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CS 426 Senior Projects. Chapter 1: What is UML? Chapter 2: What is UP? [Arlow and Neustadt, 2002] January 26, 2006. Outline. What is UML? UML history Why “unified”? Objects and UML UML structure UML building blocks UML common mechanisms Architecture. .Outline. What is UP?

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Cs 426 senior projects
CS 426Senior Projects

Chapter 1: What is UML?

Chapter 2: What is UP?

[Arlow and Neustadt, 2002]

January 26, 2006


  • What is UML?

  • UML history

  • Why “unified”?

  • Objects and UML

  • UML structure

  • UML building blocks

  • UML common mechanisms

  • Architecture


  • What is UP?

  • UP History

  • UP Axioms

  • UP Core Workflows

  • UP Structure

  • Details on UP Phases

What is uml
What is UML?

  • The UML (Unified Modeling Language) is a general purpose visual modeling language for systems

    • Usually associated with OO software systems, but with wider application than that

    • Incorporates modern best practices in modeling techniques and software engineering

    • Designed to be supported by CASE tools

    • It is not a methodology, but a notation that can be used in various software development methodologies

    • Not tied to any methodology or specific lifecycle; however the preferred method for using UML is the UP (Unified Process)

Uml history
UML History

Stages of UML evolution, Fig. 1.2 [Arlow & Neustadt, 2002]

Uml why unified
UML: Why “unified”?

  • UML unification encompasses the following:

    • Development lifecycle: UML can be used from requirements engineering to implementation

    • Application domains: UML has been used in a profusion of applications, of various types

    • Implementation languages and platforms: UML is language and platform independent

    • Development processes: UP is only one of the processes supported by UML

    • Its own internal concepts: UML is based on a set of concepts that have been applied consistently throughout the notation’s development

Objects and uml
Objects and UML

  • The main premise for using UML is that software systems can be modeled as collections of collaborating objects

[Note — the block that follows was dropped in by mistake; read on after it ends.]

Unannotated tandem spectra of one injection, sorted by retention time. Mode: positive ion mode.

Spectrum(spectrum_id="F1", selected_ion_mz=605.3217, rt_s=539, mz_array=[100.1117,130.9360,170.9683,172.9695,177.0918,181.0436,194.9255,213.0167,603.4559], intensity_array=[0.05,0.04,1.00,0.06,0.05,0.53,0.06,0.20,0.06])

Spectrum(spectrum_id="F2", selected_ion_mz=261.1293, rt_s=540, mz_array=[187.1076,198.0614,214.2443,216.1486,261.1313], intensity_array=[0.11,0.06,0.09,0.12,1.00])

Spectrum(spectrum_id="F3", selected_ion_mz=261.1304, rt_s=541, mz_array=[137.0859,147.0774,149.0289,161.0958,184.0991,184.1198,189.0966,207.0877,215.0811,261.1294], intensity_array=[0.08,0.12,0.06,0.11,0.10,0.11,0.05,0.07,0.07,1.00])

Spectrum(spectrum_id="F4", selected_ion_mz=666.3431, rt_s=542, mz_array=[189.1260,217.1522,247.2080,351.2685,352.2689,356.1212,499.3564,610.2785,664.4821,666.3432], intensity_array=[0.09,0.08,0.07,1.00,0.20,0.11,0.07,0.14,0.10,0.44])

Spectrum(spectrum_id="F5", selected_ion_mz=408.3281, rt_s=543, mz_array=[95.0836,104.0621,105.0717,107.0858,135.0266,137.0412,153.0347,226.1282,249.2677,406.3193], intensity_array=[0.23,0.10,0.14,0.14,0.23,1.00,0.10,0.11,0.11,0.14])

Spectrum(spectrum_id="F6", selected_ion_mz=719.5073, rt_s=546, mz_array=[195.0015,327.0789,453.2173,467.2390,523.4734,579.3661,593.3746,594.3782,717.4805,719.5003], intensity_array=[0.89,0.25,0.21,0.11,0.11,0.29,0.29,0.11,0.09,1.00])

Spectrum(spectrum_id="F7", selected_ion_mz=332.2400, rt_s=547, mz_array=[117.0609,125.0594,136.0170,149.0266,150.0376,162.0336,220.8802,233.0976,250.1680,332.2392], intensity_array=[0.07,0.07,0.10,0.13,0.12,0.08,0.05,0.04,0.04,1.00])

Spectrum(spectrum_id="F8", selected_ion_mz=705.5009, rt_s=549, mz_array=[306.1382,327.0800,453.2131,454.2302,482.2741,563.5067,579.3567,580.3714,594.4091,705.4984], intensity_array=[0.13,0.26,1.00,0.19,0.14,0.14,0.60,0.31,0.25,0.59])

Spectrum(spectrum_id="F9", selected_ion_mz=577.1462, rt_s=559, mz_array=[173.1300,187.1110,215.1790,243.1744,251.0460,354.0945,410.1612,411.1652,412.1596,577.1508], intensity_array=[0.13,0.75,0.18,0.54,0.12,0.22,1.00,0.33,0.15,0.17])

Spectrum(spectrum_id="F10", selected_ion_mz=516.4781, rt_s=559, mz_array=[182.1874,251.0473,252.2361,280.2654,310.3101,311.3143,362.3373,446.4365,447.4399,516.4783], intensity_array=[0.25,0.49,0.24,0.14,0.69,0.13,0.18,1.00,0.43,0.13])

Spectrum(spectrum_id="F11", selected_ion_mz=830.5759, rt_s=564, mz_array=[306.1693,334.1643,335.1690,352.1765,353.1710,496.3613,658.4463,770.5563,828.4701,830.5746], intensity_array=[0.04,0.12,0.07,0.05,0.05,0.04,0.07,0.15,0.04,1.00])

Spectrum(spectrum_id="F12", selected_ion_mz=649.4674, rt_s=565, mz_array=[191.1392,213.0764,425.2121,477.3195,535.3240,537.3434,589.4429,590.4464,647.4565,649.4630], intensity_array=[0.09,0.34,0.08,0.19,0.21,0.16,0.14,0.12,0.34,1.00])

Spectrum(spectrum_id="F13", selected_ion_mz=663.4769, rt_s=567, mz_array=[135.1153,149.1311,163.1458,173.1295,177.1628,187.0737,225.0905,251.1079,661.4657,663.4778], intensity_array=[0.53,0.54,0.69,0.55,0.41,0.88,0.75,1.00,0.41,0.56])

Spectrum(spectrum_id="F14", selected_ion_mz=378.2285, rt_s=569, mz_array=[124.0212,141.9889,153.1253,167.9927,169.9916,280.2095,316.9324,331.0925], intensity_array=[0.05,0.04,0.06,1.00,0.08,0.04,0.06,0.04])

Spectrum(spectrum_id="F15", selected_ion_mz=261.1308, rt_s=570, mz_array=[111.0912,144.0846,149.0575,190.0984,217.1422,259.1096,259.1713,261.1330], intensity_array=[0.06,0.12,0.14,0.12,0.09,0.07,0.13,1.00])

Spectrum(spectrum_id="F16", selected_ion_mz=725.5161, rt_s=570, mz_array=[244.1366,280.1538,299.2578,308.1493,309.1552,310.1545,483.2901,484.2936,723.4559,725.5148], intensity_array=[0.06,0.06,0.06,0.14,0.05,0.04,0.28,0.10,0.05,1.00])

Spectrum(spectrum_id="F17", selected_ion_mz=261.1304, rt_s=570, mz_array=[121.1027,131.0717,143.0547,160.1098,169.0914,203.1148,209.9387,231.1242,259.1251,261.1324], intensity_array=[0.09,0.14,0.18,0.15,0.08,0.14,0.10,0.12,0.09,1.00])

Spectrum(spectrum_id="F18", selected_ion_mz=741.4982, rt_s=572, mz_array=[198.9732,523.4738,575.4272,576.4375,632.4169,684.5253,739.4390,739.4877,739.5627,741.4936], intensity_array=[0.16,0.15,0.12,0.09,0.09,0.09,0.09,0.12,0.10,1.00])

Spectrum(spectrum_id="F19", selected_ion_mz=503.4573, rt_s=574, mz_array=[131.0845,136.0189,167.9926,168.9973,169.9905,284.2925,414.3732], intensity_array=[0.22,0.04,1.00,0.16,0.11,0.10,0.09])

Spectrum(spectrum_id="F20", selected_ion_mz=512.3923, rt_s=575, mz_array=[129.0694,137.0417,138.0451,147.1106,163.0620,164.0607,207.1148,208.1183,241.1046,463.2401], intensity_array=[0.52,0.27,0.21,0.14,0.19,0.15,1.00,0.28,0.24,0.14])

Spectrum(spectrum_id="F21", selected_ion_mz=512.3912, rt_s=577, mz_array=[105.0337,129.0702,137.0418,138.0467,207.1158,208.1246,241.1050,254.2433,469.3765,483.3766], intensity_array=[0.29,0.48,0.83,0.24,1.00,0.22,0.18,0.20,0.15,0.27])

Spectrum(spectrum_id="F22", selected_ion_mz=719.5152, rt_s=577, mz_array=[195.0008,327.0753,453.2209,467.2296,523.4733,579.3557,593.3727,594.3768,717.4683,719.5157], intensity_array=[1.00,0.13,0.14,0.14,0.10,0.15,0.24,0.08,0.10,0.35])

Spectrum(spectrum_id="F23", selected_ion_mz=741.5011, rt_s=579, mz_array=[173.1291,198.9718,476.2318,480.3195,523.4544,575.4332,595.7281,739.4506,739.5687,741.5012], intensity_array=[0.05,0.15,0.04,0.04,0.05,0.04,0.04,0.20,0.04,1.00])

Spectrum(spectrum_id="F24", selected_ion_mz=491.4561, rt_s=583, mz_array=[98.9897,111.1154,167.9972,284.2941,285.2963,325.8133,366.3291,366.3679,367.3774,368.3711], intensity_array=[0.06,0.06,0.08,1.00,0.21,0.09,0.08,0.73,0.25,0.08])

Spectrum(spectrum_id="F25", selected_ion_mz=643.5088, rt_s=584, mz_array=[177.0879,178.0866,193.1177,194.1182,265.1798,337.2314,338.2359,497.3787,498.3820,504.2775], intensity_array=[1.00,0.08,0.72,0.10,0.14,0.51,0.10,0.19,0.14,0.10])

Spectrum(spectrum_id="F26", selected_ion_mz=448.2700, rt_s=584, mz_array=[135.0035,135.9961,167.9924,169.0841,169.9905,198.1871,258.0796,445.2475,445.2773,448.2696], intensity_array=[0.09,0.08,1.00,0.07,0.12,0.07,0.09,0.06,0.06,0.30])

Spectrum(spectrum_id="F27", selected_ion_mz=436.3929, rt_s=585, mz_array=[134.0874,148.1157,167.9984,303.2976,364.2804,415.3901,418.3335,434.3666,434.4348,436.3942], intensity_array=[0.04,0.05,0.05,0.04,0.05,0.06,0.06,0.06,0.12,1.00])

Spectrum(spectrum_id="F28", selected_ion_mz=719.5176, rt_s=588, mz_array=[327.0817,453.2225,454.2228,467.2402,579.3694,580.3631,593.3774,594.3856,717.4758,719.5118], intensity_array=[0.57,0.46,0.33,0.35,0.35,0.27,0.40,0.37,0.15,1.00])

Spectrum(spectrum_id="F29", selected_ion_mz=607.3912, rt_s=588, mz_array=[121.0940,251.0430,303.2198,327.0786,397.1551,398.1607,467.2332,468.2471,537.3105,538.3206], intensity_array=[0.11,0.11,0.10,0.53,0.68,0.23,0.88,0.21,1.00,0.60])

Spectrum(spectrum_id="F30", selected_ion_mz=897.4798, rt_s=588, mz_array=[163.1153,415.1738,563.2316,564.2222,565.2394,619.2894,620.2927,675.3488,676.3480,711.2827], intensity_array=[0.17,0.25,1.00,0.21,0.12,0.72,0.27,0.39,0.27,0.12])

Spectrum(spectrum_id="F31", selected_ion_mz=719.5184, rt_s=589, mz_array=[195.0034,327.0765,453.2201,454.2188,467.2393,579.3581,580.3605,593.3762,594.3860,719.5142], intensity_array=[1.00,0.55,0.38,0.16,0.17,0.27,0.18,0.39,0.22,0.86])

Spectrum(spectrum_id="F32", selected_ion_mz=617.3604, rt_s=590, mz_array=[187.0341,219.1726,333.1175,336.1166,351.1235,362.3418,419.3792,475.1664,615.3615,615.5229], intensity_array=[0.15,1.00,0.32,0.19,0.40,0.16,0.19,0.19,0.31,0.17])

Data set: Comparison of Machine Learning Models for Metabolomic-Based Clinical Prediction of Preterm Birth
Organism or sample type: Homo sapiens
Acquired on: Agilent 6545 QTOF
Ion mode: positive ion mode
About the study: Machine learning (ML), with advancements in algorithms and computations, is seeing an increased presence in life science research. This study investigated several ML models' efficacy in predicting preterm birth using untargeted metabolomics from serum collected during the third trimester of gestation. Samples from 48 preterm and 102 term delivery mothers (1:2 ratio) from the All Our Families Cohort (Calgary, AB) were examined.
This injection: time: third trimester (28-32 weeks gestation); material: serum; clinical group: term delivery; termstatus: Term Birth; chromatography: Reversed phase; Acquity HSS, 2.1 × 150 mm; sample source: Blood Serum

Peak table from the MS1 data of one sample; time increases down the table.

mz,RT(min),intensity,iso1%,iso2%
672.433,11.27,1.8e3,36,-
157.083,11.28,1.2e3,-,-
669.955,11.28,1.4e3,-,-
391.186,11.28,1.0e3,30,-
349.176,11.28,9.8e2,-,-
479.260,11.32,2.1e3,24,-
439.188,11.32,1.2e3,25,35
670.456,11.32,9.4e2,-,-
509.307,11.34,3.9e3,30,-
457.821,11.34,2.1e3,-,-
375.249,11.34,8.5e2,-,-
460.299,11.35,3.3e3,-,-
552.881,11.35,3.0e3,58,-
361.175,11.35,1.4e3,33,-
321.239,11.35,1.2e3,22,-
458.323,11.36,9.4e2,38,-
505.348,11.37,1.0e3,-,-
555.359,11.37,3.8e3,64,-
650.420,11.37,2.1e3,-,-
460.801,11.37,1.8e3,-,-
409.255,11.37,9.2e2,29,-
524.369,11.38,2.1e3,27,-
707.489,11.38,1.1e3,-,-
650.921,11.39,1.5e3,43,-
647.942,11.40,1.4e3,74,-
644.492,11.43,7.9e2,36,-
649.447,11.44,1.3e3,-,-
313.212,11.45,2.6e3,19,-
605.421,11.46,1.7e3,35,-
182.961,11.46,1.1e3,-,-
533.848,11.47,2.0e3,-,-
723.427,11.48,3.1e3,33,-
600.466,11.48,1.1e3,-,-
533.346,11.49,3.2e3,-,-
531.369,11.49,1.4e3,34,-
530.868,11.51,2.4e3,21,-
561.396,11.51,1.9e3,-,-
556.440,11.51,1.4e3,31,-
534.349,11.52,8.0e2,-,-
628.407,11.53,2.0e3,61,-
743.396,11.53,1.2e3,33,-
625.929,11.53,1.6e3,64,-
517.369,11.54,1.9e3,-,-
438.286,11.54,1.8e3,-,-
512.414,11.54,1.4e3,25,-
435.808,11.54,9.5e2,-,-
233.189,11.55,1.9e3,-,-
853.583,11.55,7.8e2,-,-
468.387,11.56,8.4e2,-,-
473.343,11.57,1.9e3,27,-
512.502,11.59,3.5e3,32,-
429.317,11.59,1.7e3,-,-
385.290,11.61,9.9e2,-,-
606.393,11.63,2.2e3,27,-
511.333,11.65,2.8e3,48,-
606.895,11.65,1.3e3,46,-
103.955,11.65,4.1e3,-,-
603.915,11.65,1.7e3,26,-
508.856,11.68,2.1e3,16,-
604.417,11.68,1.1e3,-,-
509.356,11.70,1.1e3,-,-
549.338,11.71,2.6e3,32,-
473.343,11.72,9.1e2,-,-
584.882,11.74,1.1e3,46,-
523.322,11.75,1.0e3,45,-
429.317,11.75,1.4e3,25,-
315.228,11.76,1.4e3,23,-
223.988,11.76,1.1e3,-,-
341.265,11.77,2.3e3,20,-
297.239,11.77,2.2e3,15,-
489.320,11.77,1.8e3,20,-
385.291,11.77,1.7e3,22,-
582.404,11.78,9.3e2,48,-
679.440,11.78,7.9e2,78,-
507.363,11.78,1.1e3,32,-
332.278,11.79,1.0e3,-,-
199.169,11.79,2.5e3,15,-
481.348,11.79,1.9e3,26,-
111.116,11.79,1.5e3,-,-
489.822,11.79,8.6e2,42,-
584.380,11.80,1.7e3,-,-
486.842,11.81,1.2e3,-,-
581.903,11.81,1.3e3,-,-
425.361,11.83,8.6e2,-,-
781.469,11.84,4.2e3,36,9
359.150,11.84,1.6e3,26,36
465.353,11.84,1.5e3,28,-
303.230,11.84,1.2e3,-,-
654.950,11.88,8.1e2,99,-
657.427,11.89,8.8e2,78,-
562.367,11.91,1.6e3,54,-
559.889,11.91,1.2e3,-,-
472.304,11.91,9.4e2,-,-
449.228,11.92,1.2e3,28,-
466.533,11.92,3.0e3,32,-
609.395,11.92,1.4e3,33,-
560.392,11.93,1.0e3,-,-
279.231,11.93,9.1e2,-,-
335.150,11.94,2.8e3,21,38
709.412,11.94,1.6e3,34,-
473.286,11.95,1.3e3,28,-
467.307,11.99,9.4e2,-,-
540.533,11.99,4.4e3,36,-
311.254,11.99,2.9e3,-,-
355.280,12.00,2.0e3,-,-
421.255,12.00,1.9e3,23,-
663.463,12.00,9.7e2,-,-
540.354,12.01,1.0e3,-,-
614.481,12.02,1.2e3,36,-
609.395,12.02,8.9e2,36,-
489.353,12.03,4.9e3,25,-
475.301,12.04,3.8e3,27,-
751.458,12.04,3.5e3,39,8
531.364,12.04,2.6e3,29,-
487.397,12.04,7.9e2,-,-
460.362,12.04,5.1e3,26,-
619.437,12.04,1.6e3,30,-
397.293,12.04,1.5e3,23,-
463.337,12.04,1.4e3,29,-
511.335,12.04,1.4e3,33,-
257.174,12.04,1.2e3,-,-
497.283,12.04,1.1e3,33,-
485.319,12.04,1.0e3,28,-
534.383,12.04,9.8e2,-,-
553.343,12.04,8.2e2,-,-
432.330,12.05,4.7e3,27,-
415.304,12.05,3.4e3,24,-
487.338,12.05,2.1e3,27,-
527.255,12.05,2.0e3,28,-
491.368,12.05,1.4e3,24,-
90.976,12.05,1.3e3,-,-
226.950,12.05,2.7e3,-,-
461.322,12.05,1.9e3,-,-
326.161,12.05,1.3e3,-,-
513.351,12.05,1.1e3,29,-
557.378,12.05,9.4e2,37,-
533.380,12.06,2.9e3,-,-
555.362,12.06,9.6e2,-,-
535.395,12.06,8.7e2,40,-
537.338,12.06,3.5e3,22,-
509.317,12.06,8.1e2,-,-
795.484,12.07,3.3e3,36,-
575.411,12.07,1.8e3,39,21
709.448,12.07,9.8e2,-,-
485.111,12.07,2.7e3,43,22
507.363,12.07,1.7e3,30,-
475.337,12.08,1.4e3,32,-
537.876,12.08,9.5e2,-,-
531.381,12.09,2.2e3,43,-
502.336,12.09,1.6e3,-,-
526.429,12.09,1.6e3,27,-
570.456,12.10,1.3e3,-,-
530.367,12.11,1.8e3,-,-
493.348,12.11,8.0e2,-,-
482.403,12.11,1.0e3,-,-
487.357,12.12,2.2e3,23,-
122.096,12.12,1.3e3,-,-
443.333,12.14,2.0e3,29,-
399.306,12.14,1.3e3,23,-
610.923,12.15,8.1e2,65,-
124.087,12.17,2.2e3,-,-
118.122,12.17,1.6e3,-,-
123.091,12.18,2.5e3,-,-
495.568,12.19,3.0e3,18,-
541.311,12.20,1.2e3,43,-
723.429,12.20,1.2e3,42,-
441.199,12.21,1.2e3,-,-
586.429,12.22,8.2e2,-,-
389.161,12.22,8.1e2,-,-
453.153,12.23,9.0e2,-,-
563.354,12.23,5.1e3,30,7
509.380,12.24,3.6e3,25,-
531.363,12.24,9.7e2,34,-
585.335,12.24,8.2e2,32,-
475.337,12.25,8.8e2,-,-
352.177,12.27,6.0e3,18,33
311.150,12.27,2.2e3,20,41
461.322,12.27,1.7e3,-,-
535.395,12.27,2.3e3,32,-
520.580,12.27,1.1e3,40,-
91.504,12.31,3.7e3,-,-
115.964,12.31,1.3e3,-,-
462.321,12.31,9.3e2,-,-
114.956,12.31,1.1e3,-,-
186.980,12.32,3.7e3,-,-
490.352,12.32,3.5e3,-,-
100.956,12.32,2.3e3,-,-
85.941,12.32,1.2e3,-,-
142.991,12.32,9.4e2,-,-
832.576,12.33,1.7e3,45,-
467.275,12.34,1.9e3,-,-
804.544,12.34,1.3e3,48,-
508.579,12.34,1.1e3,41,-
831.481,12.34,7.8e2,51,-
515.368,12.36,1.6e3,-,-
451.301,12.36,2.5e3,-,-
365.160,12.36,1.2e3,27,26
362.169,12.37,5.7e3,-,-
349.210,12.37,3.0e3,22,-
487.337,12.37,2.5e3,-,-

• There are two major, complementary parts in a UML model:

    • Static structure = constituent objects + their relationships

    • Dynamic behaviour = functionality provided by the collaborating objects

Uml structure
UML Structure

There are three main parts in UML structure, as indicated below,

Fig. 1.3 [Arlow & Neustadt 2002]

Uml building blocks
UML Building Blocks

  • UML is composed of three building blocks [Fig. 1.4, Arlow 2002]:

    • Things, or modeling elements (modeling constructs)

    • Relationships, that specify how things relate semantically

    • Diagrams, that provide views into UML models and show collections of interrelated things

Uml building blocks things
UML Building Blocks: Things

  • UML things, or modeling elements, can be classified as:

    • Structural things, e.g., class, interface, use case, component, node (the “nouns” of a UML model)

    • Behavioural things, such as interactions and state machines (the “verbs” of a UML model)

    • Grouping things, e.g. package, which gathers related modeling elements

    • Annotational things, e.g., the “sticky note” that can be appended to any modeling construct

Uml building blocks relationships
UML Building Blocks: Relationships.

  • UML relationships indicate how two or more things are interconnected. Relationships apply to structural and grouping things and are of four kinds [Fig. 1.5, Arlow 2002]:

Uml building blocks relationships1
UML Building Blocks: .Relationships

  • Details on UML relationships can be found in other chapters of the book, as follows:

    [Table 1.1, Arlow & Neustadt, 2002]

Uml building blocks diagrams
UML Building Blocks: Diagrams.

  • A UML model is a repository of all things and relationships created to describe the structure and behavior of the system under development

  • Diagrams provide views (or windows) into this model

  • Diagrams also provide mechanisms for entering information into the model

  • There are nine types of UML diagram, three describe the static structure of the system (the static model), and six describe the dynamic aspects of the system (the dynamic model) [see next slide]